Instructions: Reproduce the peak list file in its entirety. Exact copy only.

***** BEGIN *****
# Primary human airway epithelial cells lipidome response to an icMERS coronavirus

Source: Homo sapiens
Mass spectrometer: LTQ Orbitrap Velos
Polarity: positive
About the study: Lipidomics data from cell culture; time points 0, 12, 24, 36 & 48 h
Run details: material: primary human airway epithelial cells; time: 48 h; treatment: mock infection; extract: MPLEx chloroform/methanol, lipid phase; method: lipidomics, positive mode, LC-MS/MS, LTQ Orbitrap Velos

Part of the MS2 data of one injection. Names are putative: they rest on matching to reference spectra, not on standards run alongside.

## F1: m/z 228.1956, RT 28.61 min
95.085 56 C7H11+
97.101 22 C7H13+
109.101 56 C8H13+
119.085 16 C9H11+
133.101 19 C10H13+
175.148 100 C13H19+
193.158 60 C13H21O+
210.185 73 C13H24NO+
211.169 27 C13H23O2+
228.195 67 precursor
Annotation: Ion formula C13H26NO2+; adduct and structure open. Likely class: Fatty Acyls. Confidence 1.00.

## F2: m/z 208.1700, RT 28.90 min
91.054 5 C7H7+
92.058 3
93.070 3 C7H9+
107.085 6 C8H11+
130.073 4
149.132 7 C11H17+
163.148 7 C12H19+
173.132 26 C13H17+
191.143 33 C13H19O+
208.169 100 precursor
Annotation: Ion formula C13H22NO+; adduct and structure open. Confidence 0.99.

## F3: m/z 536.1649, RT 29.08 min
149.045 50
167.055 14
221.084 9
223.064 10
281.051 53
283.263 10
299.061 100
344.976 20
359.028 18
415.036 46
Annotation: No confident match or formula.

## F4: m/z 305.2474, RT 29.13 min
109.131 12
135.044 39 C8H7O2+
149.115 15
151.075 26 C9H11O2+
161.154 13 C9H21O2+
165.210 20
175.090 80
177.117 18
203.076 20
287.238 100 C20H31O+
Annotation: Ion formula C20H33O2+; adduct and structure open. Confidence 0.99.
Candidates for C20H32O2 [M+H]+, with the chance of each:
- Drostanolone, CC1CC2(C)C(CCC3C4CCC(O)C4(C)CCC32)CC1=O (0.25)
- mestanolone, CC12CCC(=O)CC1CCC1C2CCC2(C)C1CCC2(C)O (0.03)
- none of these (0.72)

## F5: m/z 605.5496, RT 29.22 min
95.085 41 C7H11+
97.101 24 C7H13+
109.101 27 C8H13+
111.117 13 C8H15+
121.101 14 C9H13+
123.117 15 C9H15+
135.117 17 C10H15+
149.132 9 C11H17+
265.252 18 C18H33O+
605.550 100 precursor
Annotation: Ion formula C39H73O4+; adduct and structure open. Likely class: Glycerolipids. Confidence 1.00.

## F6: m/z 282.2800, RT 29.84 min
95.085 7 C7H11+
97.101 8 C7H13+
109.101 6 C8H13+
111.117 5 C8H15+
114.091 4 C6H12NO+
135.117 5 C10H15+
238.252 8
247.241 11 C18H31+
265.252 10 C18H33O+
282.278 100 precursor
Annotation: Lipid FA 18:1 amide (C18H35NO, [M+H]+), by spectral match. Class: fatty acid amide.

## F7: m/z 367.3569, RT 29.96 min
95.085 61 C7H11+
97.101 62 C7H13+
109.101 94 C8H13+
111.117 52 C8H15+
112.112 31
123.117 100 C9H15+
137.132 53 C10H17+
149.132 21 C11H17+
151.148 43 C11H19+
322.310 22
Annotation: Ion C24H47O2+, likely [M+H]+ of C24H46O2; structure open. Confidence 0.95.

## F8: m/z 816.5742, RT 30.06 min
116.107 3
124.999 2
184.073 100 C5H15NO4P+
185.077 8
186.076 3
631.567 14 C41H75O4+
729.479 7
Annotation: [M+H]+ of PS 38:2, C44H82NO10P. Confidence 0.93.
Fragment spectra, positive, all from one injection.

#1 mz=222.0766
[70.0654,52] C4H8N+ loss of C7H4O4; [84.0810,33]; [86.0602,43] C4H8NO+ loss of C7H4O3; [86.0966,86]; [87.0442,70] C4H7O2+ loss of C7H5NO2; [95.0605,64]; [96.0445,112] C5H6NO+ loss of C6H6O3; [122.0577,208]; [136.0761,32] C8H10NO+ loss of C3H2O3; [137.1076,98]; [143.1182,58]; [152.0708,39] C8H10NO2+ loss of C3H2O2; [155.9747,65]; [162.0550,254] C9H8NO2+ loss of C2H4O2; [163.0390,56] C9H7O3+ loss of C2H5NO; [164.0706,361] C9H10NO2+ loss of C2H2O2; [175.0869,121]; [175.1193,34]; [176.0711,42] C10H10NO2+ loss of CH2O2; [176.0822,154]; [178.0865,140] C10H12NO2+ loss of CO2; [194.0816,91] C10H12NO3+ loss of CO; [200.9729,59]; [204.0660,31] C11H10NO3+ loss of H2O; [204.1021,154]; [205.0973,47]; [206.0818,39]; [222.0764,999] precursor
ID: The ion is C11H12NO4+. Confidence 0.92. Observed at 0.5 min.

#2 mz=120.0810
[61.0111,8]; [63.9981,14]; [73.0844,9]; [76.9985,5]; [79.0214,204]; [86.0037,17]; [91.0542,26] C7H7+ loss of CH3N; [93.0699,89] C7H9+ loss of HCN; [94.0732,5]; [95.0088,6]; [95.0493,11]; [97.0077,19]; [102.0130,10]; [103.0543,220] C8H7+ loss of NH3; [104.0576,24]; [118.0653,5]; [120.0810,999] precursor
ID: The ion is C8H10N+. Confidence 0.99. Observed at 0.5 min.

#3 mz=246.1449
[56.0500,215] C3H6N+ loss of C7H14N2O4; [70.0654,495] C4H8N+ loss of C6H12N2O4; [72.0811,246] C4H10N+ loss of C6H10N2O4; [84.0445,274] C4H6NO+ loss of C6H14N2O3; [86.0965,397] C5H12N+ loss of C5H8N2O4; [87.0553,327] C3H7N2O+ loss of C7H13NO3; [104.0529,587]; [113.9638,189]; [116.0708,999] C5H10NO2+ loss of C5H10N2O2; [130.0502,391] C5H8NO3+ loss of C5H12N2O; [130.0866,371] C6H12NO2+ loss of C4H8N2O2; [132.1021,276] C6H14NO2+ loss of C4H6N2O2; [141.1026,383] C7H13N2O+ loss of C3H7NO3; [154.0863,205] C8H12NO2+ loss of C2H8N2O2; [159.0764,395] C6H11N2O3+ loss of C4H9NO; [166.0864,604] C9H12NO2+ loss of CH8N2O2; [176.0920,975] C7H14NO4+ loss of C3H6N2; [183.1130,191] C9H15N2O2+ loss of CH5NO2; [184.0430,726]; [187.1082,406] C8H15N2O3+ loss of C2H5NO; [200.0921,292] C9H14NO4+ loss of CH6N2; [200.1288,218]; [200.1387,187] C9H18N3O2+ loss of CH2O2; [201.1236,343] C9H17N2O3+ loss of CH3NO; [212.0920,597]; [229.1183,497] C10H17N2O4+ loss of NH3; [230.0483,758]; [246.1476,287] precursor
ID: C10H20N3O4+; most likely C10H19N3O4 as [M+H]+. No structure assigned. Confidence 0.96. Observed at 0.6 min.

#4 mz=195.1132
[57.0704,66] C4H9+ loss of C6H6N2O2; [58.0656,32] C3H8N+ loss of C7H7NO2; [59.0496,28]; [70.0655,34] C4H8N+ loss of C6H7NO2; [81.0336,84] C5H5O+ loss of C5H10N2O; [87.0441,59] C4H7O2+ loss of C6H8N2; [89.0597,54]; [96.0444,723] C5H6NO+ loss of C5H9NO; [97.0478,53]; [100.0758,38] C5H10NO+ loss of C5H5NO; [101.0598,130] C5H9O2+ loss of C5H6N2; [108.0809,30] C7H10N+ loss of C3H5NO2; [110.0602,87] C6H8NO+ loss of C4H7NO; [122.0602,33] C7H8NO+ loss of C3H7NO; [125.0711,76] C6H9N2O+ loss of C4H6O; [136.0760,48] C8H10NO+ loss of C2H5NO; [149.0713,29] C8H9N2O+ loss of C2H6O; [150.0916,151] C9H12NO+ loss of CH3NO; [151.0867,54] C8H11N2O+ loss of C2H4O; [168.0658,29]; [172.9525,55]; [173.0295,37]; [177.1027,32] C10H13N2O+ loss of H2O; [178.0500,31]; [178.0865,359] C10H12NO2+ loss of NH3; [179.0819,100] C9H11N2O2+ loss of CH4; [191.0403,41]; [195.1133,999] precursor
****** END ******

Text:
# Primary human airway epithelial cells lipidome response to an icMERS coronavirus

Source: Homo sapiens
Mass spectrometer: LTQ Orbitrap Velos
Polarity: positive
About the study: Lipidomics data from cell culture; time points 0, 12, 24, 36 & 48 h
Run details: material: primary human airway epithelial cells; time: 48 h; treatment: mock infection; extract: MPLEx chloroform/methanol, lipid phase; method: lipidomics, positive mode, LC-MS/MS, LTQ Orbitrap Velos

Part of the MS2 data of one injection. Names are putative: they rest on matching to reference spectra, not on standards run alongside.

## F1: m/z 228.1956, RT 28.61 min
95.085 56 C7H11+
97.101 22 C7H13+
109.101 56 C8H13+
119.085 16 C9H11+
133.101 19 C10H13+
175.148 100 C13H19+
193.158 60 C13H21O+
210.185 73 C13H24NO+
211.169 27 C13H23O2+
228.195 67 precursor
Annotation: Ion formula C13H26NO2+; adduct and structure open. Likely class: Fatty Acyls. Confidence 1.00.

## F2: m/z 208.1700, RT 28.90 min
91.054 5 C7H7+
92.058 3
93.070 3 C7H9+
107.085 6 C8H11+
130.073 4
149.132 7 C11H17+
163.148 7 C12H19+
173.132 26 C13H17+
191.143 33 C13H19O+
208.169 100 precursor
Annotation: Ion formula C13H22NO+; adduct and structure open. Confidence 0.99.

## F3: m/z 536.1649, RT 29.08 min
149.045 50
167.055 14
221.084 9
223.064 10
281.051 53
283.263 10
299.061 100
344.976 20
359.028 18
415.036 46
Annotation: No confident match or formula.

## F4: m/z 305.2474, RT 29.13 min
109.131 12
135.044 39 C8H7O2+
149.115 15
151.075 26 C9H11O2+
161.154 13 C9H21O2+
165.210 20
175.090 80
177.117 18
203.076 20
287.238 100 C20H31O+
Annotation: Ion formula C20H33O2+; adduct and structure open. Confidence 0.99.
Candidates for C20H32O2 [M+H]+, with the chance of each:
- Drostanolone, CC1CC2(C)C(CCC3C4CCC(O)C4(C)CCC32)CC1=O (0.25)
- mestanolone, CC12CCC(=O)CC1CCC1C2CCC2(C)C1CCC2(C)O (0.03)
- none of these (0.72)

## F5: m/z 605.5496, RT 29.22 min
95.085 41 C7H11+
97.101 24 C7H13+
109.101 27 C8H13+
111.117 13 C8H15+
121.101 14 C9H13+
123.117 15 C9H15+
135.117 17 C10H15+
149.132 9 C11H17+
265.252 18 C18H33O+
605.550 100 precursor
Annotation: Ion formula C39H73O4+; adduct and structure open. Likely class: Glycerolipids. Confidence 1.00.

## F6: m/z 282.2800, RT 29.84 min
95.085 7 C7H11+
97.101 8 C7H13+
109.101 6 C8H13+
111.117 5 C8H15+
114.091 4 C6H12NO+
135.117 5 C10H15+
238.252 8
247.241 11 C18H31+
265.252 10 C18H33O+
282.278 100 precursor
Annotation: Lipid FA 18:1 amide (C18H35NO, [M+H]+), by spectral match. Class: fatty acid amide.

## F7: m/z 367.3569, RT 29.96 min
95.085 61 C7H11+
97.101 62 C7H13+
109.101 94 C8H13+
111.117 52 C8H15+
112.112 31
123.117 100 C9H15+
137.132 53 C10H17+
149.132 21 C11H17+
151.148 43 C11H19+
322.310 22
Annotation: Ion C24H47O2+, likely [M+H]+ of C24H46O2; structure open. Confidence 0.95.

## F8: m/z 816.5742, RT 30.06 min
116.107 3
124.999 2
184.073 100 C5H15NO4P+
185.077 8
186.076 3
631.567 14 C41H75O4+
729.479 7
Annotation: [M+H]+ of PS 38:2, C44H82NO10P. Confidence 0.93.
Fragment spectra, positive, all from one injection.

#1 mz=222.0766
[70.0654,52] C4H8N+ loss of C7H4O4; [84.0810,33]; [86.0602,43] C4H8NO+ loss of C7H4O3; [86.0966,86]; [87.0442,70] C4H7O2+ loss of C7H5NO2; [95.0605,64]; [96.0445,112] C5H6NO+ loss of C6H6O3; [122.0577,208]; [136.0761,32] C8H10NO+ loss of C3H2O3; [137.1076,98]; [143.1182,58]; [152.0708,39] C8H10NO2+ loss of C3H2O2; [155.9747,65]; [162.0550,254] C9H8NO2+ loss of C2H4O2; [163.0390,56] C9H7O3+ loss of C2H5NO; [164.0706,361] C9H10NO2+ loss of C2H2O2; [175.0869,121]; [175.1193,34]; [176.0711,42] C10H10NO2+ loss of CH2O2; [176.0822,154]; [178.0865,140] C10H12NO2+ loss of CO2; [194.0816,91] C10H12NO3+ loss of CO; [200.9729,59]; [204.0660,31] C11H10NO3+ loss of H2O; [204.1021,154]; [205.0973,47]; [206.0818,39]; [222.0764,999] precursor
ID: The ion is C11H12NO4+. Confidence 0.92. Observed at 0.5 min.

#2 mz=120.0810
[61.0111,8]; [63.9981,14]; [73.0844,9]; [76.9985,5]; [79.0214,204]; [86.0037,17]; [91.0542,26] C7H7+ loss of CH3N; [93.0699,89] C7H9+ loss of HCN; [94.0732,5]; [95.0088,6]; [95.0493,11]; [97.0077,19]; [102.0130,10]; [103.0543,220] C8H7+ loss of NH3; [104.0576,24]; [118.0653,5]; [120.0810,999] precursor
ID: The ion is C8H10N+. Confidence 0.99. Observed at 0.5 min.

#3 mz=246.1449
[56.0500,215] C3H6N+ loss of C7H14N2O4; [70.0654,495] C4H8N+ loss of C6H12N2O4; [72.0811,246] C4H10N+ loss of C6H10N2O4; [84.0445,274] C4H6NO+ loss of C6H14N2O3; [86.0965,397] C5H12N+ loss of C5H8N2O4; [87.0553,327] C3H7N2O+ loss of C7H13NO3; [104.0529,587]; [113.9638,189]; [116.0708,999] C5H10NO2+ loss of C5H10N2O2; [130.0502,391] C5H8NO3+ loss of C5H12N2O; [130.0866,371] C6H12NO2+ loss of C4H8N2O2; [132.1021,276] C6H14NO2+ loss of C4H6N2O2; [141.1026,383] C7H13N2O+ loss of C3H7NO3; [154.0863,205] C8H12NO2+ loss of C2H8N2O2; [159.0764,395] C6H11N2O3+ loss of C4H9NO; [166.0864,604] C9H12NO2+ loss of CH8N2O2; [176.0920,975] C7H14NO4+ loss of C3H6N2; [183.1130,191] C9H15N2O2+ loss of CH5NO2; [184.0430,726]; [187.1082,406] C8H15N2O3+ loss of C2H5NO; [200.0921,292] C9H14NO4+ loss of CH6N2; [200.1288,218]; [200.1387,187] C9H18N3O2+ loss of CH2O2; [201.1236,343] C9H17N2O3+ loss of CH3NO; [212.0920,597]; [229.1183,497] C10H17N2O4+ loss of NH3; [230.0483,758]; [246.1476,287] precursor
ID: C10H20N3O4+; most likely C10H19N3O4 as [M+H]+. No structure assigned. Confidence 0.96. Observed at 0.6 min.

#4 mz=195.1132
[57.0704,66] C4H9+ loss of C6H6N2O2; [58.0656,32] C3H8N+ loss of C7H7NO2; [59.0496,28]; [70.0655,34] C4H8N+ loss of C6H7NO2; [81.0336,84] C5H5O+ loss of C5H10N2O; [87.0441,59] C4H7O2+ loss of C6H8N2; [89.0597,54]; [96.0444,723] C5H6NO+ loss of C5H9NO; [97.0478,53]; [100.0758,38] C5H10NO+ loss of C5H5NO; [101.0598,130] C5H9O2+ loss of C5H6N2; [108.0809,30] C7H10N+ loss of C3H5NO2; [110.0602,87] C6H8NO+ loss of C4H7NO; [122.0602,33] C7H8NO+ loss of C3H7NO; [125.0711,76] C6H9N2O+ loss of C4H6O; [136.0760,48] C8H10NO+ loss of C2H5NO; [149.0713,29] C8H9N2O+ loss of C2H6O; [150.0916,151] C9H12NO+ loss of CH3NO; [151.0867,54] C8H11N2O+ loss of C2H4O; [168.0658,29]; [172.9525,55]; [173.0295,37]; [177.1027,32] C10H13N2O+ loss of H2O; [178.0500,31]; [178.0865,359] C10H12NO2+ loss of NH3; [179.0819,100] C9H11N2O2+ loss of CH4; [191.0403,41]; [195.1133,999] precursor